NATIVE forests on the North Coast are being logged faster than they can grow back under well-intentioned but ineffective regional forest agreements.
National Parks Association of NSW science officer Dr Oisin Sweeney said the agreements between the Commonwealth and state governments to allow logging in native forests had been abject failures.
There are 10 deals currently active in Australia, with agreements in East Gippsland and Tasmania the first to expire from next year.
NPANSW assessed each one, finding the north-east NSW region's agreement had vastly overestimated native forests' ability to regrow after logging.
"Since 2007, actual yields of large sawlogs and veneer have been lower than wood supply commitments in the North East RFA region and yields have been on a downward trajectory - despite adjustments of supply commitments," the report stated.
Dr Sweeney said the agreements were designed to create certainty for the logging industry, protect the environment and end social conflict over logging.
"Credit where credit is due: lots of people put in a huge effort to make sure the environmental gains were as good as possible from the process and their efforts secured some of our incredible protected areas," he said.
"But many of those same people will now tell you that the RFAs have been a failure."
He said loopholes and outright violations of sustainable forest management guidelines had undermined the scheme and the environment it was supposed to protect.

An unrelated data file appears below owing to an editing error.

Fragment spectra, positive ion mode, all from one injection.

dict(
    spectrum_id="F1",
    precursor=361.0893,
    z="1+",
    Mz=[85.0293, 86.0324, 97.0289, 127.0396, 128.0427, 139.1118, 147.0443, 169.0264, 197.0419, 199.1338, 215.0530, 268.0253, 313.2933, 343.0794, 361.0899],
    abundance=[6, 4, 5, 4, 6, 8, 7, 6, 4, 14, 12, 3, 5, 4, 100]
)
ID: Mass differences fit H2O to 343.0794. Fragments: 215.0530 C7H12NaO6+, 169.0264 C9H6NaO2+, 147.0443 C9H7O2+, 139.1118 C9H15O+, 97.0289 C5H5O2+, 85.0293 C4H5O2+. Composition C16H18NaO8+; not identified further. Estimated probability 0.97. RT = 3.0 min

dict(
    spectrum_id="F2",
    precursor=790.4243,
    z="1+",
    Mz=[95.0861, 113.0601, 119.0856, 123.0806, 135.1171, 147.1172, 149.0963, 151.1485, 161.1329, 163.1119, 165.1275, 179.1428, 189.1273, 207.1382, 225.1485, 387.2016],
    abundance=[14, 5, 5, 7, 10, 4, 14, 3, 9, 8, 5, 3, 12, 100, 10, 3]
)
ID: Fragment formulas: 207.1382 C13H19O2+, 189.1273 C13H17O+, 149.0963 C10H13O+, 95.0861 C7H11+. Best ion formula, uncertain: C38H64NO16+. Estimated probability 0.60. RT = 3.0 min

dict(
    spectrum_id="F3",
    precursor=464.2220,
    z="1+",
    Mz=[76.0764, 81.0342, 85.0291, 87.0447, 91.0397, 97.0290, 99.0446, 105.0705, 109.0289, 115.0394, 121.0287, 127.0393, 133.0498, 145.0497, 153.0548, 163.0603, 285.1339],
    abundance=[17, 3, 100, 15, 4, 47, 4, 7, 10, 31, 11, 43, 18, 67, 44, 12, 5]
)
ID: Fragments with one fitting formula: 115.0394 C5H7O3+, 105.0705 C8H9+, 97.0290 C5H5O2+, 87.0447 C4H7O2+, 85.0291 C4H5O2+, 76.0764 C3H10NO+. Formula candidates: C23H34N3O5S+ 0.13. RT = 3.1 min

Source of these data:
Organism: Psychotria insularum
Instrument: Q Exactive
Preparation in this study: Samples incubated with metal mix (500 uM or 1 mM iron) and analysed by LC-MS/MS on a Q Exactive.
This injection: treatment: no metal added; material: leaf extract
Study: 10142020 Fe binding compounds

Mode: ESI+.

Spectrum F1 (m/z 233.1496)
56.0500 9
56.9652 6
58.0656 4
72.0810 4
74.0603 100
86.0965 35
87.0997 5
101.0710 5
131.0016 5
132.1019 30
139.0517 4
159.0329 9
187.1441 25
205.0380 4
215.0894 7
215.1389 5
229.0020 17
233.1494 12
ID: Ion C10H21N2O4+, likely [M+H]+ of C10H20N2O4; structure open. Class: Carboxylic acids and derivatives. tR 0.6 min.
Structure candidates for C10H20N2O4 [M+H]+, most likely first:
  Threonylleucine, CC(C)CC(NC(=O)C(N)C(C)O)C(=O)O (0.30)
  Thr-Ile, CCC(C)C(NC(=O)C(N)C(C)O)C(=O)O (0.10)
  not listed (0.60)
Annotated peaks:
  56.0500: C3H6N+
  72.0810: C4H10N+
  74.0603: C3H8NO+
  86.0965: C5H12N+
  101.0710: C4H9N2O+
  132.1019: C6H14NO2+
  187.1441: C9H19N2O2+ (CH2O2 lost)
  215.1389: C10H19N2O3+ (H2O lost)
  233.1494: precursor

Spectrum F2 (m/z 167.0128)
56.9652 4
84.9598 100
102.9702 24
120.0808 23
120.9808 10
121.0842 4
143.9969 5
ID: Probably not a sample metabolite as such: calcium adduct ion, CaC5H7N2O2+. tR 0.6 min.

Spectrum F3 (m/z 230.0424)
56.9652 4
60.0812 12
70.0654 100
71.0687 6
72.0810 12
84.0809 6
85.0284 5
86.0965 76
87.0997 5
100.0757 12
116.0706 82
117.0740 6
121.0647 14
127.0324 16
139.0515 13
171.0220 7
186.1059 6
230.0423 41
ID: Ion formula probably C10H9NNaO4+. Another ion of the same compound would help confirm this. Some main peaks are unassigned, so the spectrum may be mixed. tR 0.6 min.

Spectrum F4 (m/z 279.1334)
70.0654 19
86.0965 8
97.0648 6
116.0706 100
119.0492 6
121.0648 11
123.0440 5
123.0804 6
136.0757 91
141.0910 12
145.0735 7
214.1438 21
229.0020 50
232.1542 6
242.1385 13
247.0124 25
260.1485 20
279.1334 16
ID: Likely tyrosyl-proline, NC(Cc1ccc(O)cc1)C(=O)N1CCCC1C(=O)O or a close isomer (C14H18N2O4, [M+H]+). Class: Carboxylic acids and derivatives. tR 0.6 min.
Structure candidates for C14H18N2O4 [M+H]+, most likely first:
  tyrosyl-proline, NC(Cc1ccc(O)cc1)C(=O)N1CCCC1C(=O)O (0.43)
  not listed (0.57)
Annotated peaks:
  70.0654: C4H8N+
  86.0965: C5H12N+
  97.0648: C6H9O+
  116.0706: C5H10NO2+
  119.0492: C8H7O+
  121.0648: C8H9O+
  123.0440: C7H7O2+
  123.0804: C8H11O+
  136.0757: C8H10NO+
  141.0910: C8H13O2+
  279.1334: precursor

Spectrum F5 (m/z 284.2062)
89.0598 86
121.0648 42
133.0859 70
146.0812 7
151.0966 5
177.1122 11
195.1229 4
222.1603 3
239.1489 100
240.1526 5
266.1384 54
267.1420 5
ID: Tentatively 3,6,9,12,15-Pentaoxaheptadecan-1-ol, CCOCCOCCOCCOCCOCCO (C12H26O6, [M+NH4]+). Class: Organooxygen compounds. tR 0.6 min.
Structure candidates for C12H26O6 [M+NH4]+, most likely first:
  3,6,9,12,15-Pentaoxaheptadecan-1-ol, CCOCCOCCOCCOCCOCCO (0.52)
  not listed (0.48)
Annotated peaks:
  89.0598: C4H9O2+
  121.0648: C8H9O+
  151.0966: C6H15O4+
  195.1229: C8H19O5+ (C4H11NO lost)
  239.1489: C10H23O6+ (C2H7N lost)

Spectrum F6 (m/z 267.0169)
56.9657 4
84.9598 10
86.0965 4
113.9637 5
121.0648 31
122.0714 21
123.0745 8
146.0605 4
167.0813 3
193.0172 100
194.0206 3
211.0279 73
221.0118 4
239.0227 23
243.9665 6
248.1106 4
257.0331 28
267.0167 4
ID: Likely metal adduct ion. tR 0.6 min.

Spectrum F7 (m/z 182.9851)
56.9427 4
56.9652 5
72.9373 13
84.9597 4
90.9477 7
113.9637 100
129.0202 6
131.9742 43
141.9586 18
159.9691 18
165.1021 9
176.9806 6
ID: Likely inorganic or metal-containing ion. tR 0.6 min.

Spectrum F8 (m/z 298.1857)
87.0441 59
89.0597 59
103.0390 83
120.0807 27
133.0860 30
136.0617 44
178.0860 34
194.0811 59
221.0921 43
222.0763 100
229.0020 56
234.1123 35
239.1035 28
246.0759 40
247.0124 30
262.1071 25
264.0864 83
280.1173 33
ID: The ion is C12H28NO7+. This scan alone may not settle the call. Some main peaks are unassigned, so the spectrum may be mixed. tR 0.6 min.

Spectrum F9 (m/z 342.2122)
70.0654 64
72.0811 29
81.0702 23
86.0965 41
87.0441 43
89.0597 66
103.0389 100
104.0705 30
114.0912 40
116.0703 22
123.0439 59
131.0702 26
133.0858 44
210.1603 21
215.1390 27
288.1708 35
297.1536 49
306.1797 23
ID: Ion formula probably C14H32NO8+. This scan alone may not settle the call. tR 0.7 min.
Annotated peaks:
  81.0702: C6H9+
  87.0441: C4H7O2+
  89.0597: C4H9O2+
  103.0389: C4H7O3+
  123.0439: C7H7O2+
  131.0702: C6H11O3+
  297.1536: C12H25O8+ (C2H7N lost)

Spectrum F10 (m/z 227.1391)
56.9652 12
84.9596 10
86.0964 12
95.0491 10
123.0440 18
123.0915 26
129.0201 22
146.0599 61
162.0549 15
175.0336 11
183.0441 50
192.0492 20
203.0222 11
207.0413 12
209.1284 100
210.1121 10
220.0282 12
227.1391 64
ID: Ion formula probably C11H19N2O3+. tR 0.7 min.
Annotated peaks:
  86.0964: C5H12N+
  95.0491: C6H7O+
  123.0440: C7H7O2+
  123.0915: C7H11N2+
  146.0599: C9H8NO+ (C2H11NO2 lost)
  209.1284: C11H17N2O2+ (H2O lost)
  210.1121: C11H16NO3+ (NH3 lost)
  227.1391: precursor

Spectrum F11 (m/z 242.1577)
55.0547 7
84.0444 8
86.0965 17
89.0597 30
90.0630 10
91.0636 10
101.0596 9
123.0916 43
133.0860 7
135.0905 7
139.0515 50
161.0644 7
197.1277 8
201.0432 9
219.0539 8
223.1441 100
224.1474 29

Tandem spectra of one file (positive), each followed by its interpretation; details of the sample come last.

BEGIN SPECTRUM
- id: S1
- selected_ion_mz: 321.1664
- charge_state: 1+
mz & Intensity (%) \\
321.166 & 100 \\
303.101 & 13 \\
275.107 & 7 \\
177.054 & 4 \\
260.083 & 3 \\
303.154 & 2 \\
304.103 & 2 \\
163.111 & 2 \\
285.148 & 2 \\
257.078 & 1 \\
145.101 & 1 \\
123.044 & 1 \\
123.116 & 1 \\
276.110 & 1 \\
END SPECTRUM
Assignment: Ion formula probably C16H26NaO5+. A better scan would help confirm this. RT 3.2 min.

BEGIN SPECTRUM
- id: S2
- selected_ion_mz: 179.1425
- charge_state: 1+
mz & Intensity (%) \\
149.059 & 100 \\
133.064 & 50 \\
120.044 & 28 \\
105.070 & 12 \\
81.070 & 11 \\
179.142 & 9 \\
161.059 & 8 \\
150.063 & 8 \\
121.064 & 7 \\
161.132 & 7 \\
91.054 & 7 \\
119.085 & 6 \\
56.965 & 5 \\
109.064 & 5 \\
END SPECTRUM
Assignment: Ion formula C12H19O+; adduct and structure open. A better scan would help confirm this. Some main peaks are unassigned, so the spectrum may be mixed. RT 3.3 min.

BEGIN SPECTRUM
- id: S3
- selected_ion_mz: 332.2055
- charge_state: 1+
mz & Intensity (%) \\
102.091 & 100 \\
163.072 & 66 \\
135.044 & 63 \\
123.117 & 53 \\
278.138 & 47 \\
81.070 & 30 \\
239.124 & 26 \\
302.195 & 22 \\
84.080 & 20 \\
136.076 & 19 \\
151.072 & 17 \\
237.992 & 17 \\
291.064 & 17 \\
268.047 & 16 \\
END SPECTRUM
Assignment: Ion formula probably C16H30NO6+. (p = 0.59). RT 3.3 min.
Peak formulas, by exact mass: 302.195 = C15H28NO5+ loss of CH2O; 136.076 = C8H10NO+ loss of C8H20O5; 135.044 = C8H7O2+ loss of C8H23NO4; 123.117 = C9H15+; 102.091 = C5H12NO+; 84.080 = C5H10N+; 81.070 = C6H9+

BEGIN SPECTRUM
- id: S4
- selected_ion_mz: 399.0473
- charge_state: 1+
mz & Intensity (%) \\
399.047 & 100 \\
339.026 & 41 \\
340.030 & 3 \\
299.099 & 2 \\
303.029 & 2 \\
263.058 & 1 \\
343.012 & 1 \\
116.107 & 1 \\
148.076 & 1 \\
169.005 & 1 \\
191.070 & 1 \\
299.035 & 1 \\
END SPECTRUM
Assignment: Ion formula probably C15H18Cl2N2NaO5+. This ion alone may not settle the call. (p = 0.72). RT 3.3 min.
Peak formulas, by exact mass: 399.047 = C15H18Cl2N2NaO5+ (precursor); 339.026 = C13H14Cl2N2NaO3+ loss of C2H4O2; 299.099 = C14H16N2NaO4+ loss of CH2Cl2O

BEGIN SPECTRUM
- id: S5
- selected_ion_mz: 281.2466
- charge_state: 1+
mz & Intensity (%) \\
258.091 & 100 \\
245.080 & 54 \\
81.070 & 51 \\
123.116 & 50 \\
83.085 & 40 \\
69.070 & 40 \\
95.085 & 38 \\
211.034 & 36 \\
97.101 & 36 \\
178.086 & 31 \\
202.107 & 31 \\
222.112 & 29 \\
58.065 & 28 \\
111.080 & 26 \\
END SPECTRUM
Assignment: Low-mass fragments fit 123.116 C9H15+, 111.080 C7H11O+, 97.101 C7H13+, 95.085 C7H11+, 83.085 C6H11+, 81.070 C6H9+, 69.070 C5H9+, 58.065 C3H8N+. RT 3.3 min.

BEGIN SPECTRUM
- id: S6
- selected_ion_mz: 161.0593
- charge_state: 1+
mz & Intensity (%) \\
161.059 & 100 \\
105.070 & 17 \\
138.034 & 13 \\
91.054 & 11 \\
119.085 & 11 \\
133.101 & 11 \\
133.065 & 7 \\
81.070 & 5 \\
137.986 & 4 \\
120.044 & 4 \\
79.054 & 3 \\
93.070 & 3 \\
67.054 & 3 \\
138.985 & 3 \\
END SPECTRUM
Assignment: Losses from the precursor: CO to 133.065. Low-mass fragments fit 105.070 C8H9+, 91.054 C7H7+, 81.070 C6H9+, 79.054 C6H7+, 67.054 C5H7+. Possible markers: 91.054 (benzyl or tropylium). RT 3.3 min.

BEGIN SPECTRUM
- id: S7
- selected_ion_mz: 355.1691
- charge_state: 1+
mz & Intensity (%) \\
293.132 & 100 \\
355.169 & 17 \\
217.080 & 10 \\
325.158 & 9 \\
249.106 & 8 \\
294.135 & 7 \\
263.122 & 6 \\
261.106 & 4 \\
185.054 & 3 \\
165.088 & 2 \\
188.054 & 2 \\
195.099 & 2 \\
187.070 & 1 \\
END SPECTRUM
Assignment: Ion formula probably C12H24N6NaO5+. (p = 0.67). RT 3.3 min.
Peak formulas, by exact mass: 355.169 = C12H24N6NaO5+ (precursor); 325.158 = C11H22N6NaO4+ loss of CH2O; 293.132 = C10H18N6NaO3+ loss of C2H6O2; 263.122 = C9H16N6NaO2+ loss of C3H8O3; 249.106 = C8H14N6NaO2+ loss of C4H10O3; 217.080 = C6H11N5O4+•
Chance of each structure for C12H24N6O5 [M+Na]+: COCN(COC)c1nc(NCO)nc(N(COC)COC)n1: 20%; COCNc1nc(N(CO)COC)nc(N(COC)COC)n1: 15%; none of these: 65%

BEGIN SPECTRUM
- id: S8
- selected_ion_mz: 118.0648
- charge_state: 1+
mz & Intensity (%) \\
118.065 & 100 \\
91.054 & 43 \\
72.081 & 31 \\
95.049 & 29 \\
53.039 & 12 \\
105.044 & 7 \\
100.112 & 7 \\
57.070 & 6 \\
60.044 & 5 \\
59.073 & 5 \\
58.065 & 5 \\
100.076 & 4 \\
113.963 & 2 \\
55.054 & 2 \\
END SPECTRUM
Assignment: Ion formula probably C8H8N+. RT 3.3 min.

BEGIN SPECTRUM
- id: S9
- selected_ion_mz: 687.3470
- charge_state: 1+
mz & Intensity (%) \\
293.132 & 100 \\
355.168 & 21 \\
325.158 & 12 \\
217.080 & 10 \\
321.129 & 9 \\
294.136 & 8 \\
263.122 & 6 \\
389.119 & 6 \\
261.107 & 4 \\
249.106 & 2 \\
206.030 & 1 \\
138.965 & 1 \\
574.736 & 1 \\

"In essence the wicked problem facing the logging industry is this: the steps necessary to protect the extraordinary biodiversity values of native forests ... make it impossible to produce wood as cheaply as in plantations," Dr Sweeney said.
"Something has to give, and the RFAs have meant that this something is the environment.
"But the RFAs haven't delivered for the logging industry either.
"Statistics from the 2011 Census show forestry and services directly employ 2131 people in NSW - and that's both native and plantation forestry.
"A recent report by The Australia Institute estimated that just 600 people are employed in native forestry in NSW.
"That same report showed that demand for native forest products is steadily declining, and subsidies to the industry have been $78 million over the last seven years in NSW alone."
Dr Sweeney called for a transition away from native forest logging once the agreements expired, and towards using forests for carbon sequestration and tourism.
"The numbers speak for themselves," he said.
"We hope that evidence can trump ideology."